(This article belongs to the Special Issue Membranes in Water and Wastewater Treatment)
Show Figures

Figure 1

19 pages, 7558 KiB  
Article
Influence of the Fabrication Conditions on the Physical Properties and Water Treatment Efficiency of Cellulose Acetate Porous Membranes
by Rania E. Morsi, Franco Corticelli, Vittorio Morandi, Denis Gentili, Massimiliano Cavallini, Alberto Figoli, Francesca Russo, Francesco Galiano, Annalisa Aluigi and Barbara Ventura
Water 2023, 15(6), 1061; https://doi.org/10.3390/w15061061 - 10 Mar 2023
Cited by 1 | Viewed by 1178
Abstract
In membrane-based water purification technology, control of the membrane pore structure is fundamental to defining its performance. The present study investigates the effect of the preparation conditions on the final pore size distribution and on the dye removal efficiency of cellulose acetate membranes. [...] Read more.
In membrane-based water purification technology, control of the membrane pore structure is fundamental to defining its performance. The present study investigates the effect of the preparation conditions on the final pore size distribution and on the dye removal efficiency of cellulose acetate membranes. The membranes were fabricated by means of phase inversion (using different speeds of film casting and different thicknesses of the casted solution) and introducing modifications in the preparation conditions, such as the use of a coagulation bath instead of pure water and the addition of a surfactant as a solution additive. Both isotropic and anisotropic membranes could be fabricated, and the membranes’ pore size, porosity, and water permeability were found to be greatly influenced by the fabrication conditions. The removal capacity towards different types of water contaminants was investigated, considering, as model dyes, Azure A and Methyl Orange. Azure A was removed with higher efficiency due to its better chemical affinity for cellulose acetate, and for both dyes the uptake could be fitted using a pseudo-second order model, evidencing that the rate-limiting step is chemisorption involving valency forces through the sharing or exchange of electrons between the dye and the membrane. Full article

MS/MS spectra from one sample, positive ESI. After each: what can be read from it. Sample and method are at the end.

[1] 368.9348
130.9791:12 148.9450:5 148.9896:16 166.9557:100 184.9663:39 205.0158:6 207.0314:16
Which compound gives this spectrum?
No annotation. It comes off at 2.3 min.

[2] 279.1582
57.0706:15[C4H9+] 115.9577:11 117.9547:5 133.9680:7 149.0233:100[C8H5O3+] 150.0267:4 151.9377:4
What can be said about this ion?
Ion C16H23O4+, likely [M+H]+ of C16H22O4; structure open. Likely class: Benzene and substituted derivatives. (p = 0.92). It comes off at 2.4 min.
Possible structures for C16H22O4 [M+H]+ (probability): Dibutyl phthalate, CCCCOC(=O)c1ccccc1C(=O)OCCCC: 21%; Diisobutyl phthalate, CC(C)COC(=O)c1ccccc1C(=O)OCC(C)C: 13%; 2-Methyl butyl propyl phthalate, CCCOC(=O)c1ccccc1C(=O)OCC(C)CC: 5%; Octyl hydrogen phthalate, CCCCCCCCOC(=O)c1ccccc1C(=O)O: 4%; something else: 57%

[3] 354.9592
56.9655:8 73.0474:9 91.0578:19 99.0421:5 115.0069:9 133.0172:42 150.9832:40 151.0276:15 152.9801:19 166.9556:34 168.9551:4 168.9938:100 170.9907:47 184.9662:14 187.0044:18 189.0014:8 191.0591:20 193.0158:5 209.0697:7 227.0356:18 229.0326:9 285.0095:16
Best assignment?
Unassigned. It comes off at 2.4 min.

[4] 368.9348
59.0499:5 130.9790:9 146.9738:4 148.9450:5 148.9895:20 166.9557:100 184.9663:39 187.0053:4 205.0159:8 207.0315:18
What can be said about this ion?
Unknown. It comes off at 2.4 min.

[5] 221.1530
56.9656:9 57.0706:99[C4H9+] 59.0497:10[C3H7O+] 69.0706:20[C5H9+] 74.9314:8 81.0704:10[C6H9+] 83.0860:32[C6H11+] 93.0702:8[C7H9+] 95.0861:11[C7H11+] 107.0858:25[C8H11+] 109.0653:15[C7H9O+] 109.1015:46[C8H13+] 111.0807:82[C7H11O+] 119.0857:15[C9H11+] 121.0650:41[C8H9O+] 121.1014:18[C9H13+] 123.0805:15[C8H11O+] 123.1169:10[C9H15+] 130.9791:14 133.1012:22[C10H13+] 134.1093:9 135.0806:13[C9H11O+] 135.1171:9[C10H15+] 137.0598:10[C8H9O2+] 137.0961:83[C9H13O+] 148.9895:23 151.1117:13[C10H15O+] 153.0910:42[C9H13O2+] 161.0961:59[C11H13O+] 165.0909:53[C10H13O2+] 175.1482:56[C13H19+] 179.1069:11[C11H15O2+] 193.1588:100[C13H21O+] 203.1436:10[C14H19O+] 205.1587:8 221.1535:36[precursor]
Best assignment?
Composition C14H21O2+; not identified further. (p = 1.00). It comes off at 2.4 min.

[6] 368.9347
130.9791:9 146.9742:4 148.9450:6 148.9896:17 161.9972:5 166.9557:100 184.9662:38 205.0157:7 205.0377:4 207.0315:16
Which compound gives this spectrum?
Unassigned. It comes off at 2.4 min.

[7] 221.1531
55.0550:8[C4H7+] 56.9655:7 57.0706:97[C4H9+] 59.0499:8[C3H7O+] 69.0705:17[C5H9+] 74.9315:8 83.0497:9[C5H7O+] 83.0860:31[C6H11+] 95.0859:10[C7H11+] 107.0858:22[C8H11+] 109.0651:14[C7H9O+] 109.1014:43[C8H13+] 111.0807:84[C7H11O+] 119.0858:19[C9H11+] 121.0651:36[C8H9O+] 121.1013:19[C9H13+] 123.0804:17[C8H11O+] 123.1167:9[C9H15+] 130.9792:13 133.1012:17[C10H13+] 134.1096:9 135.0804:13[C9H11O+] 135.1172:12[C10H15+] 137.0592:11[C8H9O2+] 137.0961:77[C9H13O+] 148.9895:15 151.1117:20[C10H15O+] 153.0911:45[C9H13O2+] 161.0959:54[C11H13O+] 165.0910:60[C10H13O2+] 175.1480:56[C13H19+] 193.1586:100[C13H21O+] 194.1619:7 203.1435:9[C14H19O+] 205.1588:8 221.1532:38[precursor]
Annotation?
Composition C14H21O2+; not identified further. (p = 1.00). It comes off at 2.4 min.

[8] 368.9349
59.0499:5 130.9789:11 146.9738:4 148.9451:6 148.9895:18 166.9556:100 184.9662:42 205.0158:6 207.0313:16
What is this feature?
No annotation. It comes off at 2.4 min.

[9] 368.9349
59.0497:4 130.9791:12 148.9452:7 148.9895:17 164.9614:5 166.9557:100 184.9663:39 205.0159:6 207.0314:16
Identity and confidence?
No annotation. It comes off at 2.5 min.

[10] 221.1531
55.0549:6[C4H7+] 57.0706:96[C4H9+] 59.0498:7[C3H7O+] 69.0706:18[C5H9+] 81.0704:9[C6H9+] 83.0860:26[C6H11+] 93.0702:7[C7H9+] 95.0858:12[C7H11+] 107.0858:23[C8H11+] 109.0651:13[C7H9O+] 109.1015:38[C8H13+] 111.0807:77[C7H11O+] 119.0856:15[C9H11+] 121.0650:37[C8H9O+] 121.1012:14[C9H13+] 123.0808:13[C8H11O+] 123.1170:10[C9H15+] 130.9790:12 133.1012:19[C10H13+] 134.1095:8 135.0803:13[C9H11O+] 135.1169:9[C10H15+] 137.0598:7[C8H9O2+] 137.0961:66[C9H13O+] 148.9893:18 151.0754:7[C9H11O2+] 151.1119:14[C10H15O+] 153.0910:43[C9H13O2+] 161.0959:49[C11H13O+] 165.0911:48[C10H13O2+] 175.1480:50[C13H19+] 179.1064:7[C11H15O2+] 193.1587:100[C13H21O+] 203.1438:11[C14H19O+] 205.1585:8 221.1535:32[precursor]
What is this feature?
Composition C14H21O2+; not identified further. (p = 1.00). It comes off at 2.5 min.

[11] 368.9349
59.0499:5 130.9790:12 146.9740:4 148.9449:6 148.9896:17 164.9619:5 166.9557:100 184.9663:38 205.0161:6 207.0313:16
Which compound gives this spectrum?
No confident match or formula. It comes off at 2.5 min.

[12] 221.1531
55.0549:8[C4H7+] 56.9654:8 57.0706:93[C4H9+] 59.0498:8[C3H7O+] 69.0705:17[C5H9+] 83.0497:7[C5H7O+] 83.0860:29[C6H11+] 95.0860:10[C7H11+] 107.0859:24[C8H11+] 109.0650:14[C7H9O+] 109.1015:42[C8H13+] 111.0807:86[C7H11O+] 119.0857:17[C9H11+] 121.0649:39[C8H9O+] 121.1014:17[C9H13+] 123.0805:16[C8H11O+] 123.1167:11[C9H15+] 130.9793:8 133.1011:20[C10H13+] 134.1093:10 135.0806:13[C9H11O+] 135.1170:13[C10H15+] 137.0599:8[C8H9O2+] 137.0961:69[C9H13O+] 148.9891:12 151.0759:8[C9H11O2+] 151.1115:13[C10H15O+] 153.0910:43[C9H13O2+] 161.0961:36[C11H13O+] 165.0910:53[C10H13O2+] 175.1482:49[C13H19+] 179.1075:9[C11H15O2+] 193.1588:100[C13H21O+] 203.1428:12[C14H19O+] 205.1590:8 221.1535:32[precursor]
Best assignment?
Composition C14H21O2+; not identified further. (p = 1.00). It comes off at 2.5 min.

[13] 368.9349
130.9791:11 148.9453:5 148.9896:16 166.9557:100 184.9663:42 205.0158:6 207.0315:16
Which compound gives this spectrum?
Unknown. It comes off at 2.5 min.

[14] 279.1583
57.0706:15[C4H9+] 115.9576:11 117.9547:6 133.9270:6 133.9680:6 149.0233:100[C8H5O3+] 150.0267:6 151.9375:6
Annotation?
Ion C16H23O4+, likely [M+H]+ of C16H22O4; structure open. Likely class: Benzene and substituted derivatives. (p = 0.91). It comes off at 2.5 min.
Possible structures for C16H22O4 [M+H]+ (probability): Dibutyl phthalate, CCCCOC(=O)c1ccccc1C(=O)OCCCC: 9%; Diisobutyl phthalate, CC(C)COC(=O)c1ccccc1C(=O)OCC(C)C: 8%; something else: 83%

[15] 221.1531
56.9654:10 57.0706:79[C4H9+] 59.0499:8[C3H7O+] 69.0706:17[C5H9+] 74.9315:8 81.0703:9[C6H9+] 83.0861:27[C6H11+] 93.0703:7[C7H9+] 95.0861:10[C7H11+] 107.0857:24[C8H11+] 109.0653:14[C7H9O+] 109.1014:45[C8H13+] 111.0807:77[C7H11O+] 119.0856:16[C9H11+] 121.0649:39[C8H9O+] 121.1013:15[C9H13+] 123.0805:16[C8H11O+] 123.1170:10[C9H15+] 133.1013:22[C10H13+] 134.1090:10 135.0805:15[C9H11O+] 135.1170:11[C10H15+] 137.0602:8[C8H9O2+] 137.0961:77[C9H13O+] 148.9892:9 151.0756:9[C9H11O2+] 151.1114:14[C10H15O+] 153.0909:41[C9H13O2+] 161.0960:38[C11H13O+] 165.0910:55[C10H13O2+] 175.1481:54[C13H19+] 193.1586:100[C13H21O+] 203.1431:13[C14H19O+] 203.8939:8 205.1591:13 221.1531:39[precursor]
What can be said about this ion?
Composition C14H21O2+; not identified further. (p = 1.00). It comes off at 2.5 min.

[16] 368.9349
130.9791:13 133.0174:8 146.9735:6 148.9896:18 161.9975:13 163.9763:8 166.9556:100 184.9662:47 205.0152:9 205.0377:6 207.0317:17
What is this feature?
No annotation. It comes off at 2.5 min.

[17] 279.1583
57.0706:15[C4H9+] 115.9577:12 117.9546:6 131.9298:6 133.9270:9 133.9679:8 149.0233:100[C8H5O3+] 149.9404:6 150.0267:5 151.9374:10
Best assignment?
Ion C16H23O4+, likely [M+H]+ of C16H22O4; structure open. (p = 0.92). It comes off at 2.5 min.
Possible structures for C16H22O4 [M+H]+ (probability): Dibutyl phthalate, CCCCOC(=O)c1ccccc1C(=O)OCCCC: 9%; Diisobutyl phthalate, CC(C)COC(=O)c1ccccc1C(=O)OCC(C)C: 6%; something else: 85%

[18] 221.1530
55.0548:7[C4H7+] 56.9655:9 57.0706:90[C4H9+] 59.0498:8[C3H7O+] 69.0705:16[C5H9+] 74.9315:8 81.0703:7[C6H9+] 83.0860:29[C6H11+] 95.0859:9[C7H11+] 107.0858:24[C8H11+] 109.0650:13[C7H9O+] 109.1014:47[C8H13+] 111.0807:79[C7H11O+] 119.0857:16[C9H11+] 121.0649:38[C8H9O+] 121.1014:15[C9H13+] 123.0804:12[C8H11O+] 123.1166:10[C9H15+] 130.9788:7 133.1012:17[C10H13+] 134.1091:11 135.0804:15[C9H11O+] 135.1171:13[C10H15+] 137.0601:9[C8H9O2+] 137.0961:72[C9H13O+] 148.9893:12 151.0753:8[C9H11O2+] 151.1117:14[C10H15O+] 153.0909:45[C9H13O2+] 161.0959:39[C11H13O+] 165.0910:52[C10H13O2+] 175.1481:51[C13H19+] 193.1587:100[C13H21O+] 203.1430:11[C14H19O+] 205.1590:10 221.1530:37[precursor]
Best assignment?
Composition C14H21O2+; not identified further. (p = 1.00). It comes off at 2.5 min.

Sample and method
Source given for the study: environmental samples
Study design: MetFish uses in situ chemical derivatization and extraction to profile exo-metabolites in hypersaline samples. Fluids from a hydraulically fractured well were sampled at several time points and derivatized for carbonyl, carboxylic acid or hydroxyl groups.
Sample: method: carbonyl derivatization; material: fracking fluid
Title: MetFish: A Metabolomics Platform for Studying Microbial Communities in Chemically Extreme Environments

(This article belongs to the Special Issue Membranes in Water and Wastewater Treatment)
Show Figures

Graphical abstract

Back to TopTop